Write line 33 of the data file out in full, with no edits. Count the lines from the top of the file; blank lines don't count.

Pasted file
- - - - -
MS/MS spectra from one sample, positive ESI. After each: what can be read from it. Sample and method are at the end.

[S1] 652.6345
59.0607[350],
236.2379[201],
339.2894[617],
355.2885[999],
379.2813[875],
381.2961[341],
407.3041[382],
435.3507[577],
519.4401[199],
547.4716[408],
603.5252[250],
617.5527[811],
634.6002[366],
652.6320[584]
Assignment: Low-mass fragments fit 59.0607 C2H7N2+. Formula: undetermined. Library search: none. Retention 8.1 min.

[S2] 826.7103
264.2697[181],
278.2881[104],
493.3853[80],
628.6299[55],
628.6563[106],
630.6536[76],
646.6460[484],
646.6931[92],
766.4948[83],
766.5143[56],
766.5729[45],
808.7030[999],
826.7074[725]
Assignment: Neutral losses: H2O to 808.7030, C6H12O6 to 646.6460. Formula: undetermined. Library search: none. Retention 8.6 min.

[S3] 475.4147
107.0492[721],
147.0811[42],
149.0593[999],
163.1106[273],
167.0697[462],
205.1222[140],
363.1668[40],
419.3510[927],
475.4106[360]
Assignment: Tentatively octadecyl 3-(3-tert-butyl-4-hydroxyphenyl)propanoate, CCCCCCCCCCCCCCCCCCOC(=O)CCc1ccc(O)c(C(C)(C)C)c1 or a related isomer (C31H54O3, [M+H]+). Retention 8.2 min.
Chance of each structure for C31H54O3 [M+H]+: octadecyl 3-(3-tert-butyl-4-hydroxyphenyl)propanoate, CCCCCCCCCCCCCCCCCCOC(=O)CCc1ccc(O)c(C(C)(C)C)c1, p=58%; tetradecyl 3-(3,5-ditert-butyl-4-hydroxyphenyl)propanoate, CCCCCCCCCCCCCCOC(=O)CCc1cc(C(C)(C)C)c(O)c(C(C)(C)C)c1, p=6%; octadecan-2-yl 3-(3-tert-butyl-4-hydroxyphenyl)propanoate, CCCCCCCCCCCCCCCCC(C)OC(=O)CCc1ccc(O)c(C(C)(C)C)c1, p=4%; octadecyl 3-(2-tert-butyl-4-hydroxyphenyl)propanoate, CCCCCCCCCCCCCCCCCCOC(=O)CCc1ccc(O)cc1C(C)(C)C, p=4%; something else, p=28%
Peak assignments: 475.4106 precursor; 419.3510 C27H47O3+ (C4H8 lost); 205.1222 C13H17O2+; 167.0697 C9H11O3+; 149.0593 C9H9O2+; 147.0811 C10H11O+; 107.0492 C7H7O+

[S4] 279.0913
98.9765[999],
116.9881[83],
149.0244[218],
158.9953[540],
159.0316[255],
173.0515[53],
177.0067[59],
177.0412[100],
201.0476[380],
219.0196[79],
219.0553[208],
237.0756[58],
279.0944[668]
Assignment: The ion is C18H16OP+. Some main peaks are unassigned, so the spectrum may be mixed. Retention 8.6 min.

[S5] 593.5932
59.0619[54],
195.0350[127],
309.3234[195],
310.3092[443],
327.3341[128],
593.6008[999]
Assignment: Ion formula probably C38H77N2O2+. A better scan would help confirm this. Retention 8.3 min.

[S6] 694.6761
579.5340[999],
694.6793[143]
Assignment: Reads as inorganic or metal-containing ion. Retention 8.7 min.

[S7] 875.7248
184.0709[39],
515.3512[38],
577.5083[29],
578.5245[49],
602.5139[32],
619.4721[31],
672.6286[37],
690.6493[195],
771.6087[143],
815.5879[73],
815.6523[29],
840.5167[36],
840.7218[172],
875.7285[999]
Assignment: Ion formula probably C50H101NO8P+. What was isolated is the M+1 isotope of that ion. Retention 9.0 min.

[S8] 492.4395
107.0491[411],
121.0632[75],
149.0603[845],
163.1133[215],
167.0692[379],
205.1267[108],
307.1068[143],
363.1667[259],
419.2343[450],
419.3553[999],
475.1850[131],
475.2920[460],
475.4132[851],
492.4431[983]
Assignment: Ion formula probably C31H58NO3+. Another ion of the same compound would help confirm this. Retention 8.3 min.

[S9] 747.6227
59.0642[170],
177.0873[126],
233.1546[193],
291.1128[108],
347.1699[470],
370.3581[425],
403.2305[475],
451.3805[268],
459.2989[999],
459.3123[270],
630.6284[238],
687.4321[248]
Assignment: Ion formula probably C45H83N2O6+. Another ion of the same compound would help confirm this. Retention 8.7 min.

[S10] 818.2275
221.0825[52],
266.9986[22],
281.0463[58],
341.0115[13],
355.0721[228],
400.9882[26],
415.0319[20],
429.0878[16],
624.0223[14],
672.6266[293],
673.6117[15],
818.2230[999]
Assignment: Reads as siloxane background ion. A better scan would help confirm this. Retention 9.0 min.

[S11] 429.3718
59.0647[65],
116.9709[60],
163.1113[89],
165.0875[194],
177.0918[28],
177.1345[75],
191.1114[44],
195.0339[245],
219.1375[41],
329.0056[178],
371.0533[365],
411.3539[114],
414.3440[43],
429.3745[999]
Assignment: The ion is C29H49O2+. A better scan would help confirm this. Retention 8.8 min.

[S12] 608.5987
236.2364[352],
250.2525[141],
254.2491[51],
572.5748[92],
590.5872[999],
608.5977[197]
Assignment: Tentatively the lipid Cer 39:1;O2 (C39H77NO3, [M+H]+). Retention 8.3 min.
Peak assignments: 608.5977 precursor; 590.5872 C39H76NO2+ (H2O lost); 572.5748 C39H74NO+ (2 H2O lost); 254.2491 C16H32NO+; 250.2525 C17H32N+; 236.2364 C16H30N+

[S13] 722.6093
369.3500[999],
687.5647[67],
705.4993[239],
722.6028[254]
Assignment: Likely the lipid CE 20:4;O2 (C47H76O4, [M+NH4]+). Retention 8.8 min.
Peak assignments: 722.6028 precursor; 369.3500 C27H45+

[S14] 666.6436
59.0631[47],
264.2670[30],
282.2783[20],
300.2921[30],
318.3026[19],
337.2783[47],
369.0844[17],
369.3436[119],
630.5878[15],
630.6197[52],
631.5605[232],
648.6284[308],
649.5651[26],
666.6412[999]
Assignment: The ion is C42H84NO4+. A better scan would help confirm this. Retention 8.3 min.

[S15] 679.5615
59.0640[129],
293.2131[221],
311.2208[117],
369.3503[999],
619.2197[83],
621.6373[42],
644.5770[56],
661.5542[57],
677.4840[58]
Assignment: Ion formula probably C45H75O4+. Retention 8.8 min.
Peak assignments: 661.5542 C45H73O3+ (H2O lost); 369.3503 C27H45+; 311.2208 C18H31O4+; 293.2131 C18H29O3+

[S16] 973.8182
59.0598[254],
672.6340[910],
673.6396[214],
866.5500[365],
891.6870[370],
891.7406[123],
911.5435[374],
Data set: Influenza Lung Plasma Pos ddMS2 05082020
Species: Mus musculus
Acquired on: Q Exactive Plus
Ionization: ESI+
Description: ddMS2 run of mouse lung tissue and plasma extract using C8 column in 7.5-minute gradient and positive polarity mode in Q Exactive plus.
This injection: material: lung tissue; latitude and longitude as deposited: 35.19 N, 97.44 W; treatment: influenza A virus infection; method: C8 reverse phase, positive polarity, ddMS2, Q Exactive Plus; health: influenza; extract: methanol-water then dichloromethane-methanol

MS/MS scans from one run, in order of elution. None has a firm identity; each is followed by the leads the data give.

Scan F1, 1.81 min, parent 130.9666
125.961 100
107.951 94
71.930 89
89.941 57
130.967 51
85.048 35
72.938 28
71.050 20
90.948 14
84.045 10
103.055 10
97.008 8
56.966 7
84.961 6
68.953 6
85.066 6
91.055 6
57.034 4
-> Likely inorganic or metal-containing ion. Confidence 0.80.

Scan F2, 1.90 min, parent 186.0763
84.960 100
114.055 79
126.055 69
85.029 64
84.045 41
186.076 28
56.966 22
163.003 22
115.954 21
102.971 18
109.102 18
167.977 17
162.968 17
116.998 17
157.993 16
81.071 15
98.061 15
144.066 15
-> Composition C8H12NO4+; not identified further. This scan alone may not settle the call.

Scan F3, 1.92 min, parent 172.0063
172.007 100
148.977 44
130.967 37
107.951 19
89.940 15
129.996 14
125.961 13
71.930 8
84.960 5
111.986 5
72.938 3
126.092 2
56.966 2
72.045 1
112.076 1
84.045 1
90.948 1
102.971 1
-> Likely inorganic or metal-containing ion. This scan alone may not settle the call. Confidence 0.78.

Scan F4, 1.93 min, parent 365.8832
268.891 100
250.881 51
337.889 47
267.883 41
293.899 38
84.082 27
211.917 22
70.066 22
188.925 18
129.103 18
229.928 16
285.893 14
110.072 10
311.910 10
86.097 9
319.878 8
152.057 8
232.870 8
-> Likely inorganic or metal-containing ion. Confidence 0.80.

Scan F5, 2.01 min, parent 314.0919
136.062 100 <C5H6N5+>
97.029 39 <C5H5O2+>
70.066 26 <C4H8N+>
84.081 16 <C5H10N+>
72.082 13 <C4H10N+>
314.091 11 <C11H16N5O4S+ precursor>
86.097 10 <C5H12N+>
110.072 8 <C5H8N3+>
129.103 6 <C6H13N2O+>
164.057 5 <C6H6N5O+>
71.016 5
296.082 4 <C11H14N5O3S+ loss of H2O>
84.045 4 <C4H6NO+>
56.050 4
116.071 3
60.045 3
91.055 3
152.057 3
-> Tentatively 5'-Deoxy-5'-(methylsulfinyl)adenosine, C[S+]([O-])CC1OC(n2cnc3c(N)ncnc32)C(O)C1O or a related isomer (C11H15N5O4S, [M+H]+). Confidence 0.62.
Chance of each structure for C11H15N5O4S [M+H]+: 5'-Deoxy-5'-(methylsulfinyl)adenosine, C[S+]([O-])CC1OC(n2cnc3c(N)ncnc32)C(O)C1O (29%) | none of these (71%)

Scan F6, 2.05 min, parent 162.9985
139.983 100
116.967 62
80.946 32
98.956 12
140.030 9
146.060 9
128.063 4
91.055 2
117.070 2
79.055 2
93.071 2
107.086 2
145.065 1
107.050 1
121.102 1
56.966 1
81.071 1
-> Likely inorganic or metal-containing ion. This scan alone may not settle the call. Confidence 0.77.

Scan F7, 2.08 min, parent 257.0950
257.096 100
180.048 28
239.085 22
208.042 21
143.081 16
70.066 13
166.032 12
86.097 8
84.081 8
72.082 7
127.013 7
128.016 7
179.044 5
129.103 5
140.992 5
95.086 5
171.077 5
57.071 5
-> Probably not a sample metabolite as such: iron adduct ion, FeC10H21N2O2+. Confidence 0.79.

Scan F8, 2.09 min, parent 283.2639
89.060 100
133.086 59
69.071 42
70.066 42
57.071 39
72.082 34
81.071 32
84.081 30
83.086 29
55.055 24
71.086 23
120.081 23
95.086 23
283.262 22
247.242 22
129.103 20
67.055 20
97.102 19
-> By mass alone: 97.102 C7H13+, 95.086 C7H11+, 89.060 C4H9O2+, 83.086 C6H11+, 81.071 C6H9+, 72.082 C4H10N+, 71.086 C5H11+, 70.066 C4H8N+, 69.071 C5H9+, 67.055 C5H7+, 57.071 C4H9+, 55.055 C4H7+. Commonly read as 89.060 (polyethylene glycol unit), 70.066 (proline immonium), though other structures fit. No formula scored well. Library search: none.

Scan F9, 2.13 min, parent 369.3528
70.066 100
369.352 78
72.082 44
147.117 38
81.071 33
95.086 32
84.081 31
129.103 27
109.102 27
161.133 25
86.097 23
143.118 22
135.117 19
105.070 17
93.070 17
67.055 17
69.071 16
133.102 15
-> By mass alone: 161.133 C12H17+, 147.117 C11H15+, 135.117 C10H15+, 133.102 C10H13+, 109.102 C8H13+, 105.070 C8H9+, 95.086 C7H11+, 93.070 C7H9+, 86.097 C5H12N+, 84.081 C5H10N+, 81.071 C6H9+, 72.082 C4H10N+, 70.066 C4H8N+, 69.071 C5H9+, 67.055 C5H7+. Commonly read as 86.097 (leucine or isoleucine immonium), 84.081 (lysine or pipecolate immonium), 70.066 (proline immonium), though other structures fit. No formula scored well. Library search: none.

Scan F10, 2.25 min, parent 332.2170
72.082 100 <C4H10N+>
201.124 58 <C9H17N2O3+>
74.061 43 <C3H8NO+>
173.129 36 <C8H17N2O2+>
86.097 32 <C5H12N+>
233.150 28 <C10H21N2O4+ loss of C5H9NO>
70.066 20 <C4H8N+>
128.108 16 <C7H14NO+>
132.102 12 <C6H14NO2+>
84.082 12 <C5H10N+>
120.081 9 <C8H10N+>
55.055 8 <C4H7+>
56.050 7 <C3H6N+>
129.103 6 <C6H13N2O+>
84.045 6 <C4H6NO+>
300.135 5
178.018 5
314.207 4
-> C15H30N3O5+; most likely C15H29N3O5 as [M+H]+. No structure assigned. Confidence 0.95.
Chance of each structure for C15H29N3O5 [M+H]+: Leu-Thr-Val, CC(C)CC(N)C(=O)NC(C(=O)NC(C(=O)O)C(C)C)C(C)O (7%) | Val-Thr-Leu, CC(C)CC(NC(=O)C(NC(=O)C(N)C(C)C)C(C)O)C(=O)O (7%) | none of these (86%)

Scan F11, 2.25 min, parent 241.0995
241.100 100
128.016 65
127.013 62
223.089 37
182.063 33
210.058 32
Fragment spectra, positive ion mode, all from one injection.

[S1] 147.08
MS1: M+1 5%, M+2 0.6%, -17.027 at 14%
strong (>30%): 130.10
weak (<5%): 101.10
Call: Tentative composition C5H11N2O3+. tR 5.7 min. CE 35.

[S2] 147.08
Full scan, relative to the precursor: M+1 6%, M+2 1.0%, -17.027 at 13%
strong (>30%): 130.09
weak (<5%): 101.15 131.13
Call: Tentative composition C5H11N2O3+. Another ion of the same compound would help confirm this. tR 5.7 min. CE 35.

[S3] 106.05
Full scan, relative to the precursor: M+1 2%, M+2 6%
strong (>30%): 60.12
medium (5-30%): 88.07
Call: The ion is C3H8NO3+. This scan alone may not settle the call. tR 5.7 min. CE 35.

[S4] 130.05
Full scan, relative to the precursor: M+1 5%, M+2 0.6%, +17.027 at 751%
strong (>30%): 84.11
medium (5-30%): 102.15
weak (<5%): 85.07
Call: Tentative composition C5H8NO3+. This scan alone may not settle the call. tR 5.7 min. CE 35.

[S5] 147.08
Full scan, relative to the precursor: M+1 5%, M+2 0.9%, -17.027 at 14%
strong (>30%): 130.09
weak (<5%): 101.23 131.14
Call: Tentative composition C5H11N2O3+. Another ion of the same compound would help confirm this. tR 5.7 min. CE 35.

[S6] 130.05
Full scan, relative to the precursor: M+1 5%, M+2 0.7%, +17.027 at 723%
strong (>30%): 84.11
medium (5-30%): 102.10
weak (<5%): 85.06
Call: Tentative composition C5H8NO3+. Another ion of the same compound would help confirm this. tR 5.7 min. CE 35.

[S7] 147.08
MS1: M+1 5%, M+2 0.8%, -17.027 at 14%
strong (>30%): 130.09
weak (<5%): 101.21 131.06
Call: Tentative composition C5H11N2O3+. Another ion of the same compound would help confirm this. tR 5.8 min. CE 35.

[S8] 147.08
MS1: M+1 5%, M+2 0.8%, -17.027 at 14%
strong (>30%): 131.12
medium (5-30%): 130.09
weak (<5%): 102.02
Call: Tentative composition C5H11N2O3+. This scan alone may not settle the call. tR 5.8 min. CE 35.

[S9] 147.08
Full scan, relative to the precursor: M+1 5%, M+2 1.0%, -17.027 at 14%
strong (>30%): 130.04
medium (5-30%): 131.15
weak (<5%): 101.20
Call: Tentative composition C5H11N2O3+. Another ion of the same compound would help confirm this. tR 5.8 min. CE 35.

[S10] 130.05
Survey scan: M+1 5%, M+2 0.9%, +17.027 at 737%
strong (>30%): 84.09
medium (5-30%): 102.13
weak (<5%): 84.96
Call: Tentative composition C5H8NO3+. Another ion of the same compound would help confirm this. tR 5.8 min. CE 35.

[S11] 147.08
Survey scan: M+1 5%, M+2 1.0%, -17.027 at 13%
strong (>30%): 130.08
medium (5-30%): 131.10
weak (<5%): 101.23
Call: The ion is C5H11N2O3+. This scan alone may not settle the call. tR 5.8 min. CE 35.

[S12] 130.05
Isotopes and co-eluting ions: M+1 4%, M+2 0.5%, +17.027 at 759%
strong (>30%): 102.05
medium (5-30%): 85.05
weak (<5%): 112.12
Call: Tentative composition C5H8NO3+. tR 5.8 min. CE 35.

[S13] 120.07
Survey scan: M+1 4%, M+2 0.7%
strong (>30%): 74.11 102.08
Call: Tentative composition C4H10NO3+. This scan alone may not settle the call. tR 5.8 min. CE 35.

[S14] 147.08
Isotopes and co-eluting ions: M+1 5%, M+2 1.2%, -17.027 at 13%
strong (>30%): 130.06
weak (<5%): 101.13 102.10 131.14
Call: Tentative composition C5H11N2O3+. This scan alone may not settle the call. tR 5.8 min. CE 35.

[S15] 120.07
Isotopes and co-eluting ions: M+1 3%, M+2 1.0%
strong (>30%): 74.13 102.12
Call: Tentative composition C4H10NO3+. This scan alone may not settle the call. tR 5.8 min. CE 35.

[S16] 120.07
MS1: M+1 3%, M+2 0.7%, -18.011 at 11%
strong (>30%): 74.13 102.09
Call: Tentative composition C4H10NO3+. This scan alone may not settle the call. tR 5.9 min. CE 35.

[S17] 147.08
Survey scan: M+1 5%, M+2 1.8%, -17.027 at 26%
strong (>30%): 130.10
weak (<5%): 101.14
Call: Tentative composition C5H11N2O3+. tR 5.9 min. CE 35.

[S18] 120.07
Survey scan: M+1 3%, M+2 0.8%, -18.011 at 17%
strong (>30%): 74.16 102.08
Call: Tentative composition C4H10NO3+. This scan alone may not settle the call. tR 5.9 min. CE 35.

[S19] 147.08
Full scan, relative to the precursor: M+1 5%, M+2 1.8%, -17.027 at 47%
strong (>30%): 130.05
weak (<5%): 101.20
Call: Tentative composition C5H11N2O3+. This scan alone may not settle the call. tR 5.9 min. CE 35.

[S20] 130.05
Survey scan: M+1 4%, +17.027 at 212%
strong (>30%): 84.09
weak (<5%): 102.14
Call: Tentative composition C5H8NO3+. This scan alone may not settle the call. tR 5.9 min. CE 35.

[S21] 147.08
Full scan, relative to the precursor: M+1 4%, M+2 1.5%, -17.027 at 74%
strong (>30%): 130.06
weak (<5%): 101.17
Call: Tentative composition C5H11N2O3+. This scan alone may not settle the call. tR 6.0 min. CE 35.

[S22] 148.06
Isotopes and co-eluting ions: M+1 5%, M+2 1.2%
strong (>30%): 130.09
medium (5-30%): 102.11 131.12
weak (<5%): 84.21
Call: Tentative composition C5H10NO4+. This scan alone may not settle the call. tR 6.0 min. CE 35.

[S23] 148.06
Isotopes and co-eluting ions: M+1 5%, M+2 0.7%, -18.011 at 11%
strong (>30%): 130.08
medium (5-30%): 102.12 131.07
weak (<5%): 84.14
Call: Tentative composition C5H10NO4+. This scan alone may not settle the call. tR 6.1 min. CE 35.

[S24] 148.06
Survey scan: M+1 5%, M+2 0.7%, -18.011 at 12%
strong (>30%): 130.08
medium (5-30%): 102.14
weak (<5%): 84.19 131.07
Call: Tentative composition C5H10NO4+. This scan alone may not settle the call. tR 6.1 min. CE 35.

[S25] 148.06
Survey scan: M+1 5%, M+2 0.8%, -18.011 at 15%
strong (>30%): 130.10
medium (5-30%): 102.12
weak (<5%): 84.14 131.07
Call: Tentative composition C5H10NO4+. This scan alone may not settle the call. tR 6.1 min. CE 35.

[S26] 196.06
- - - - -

[S3] 475.4147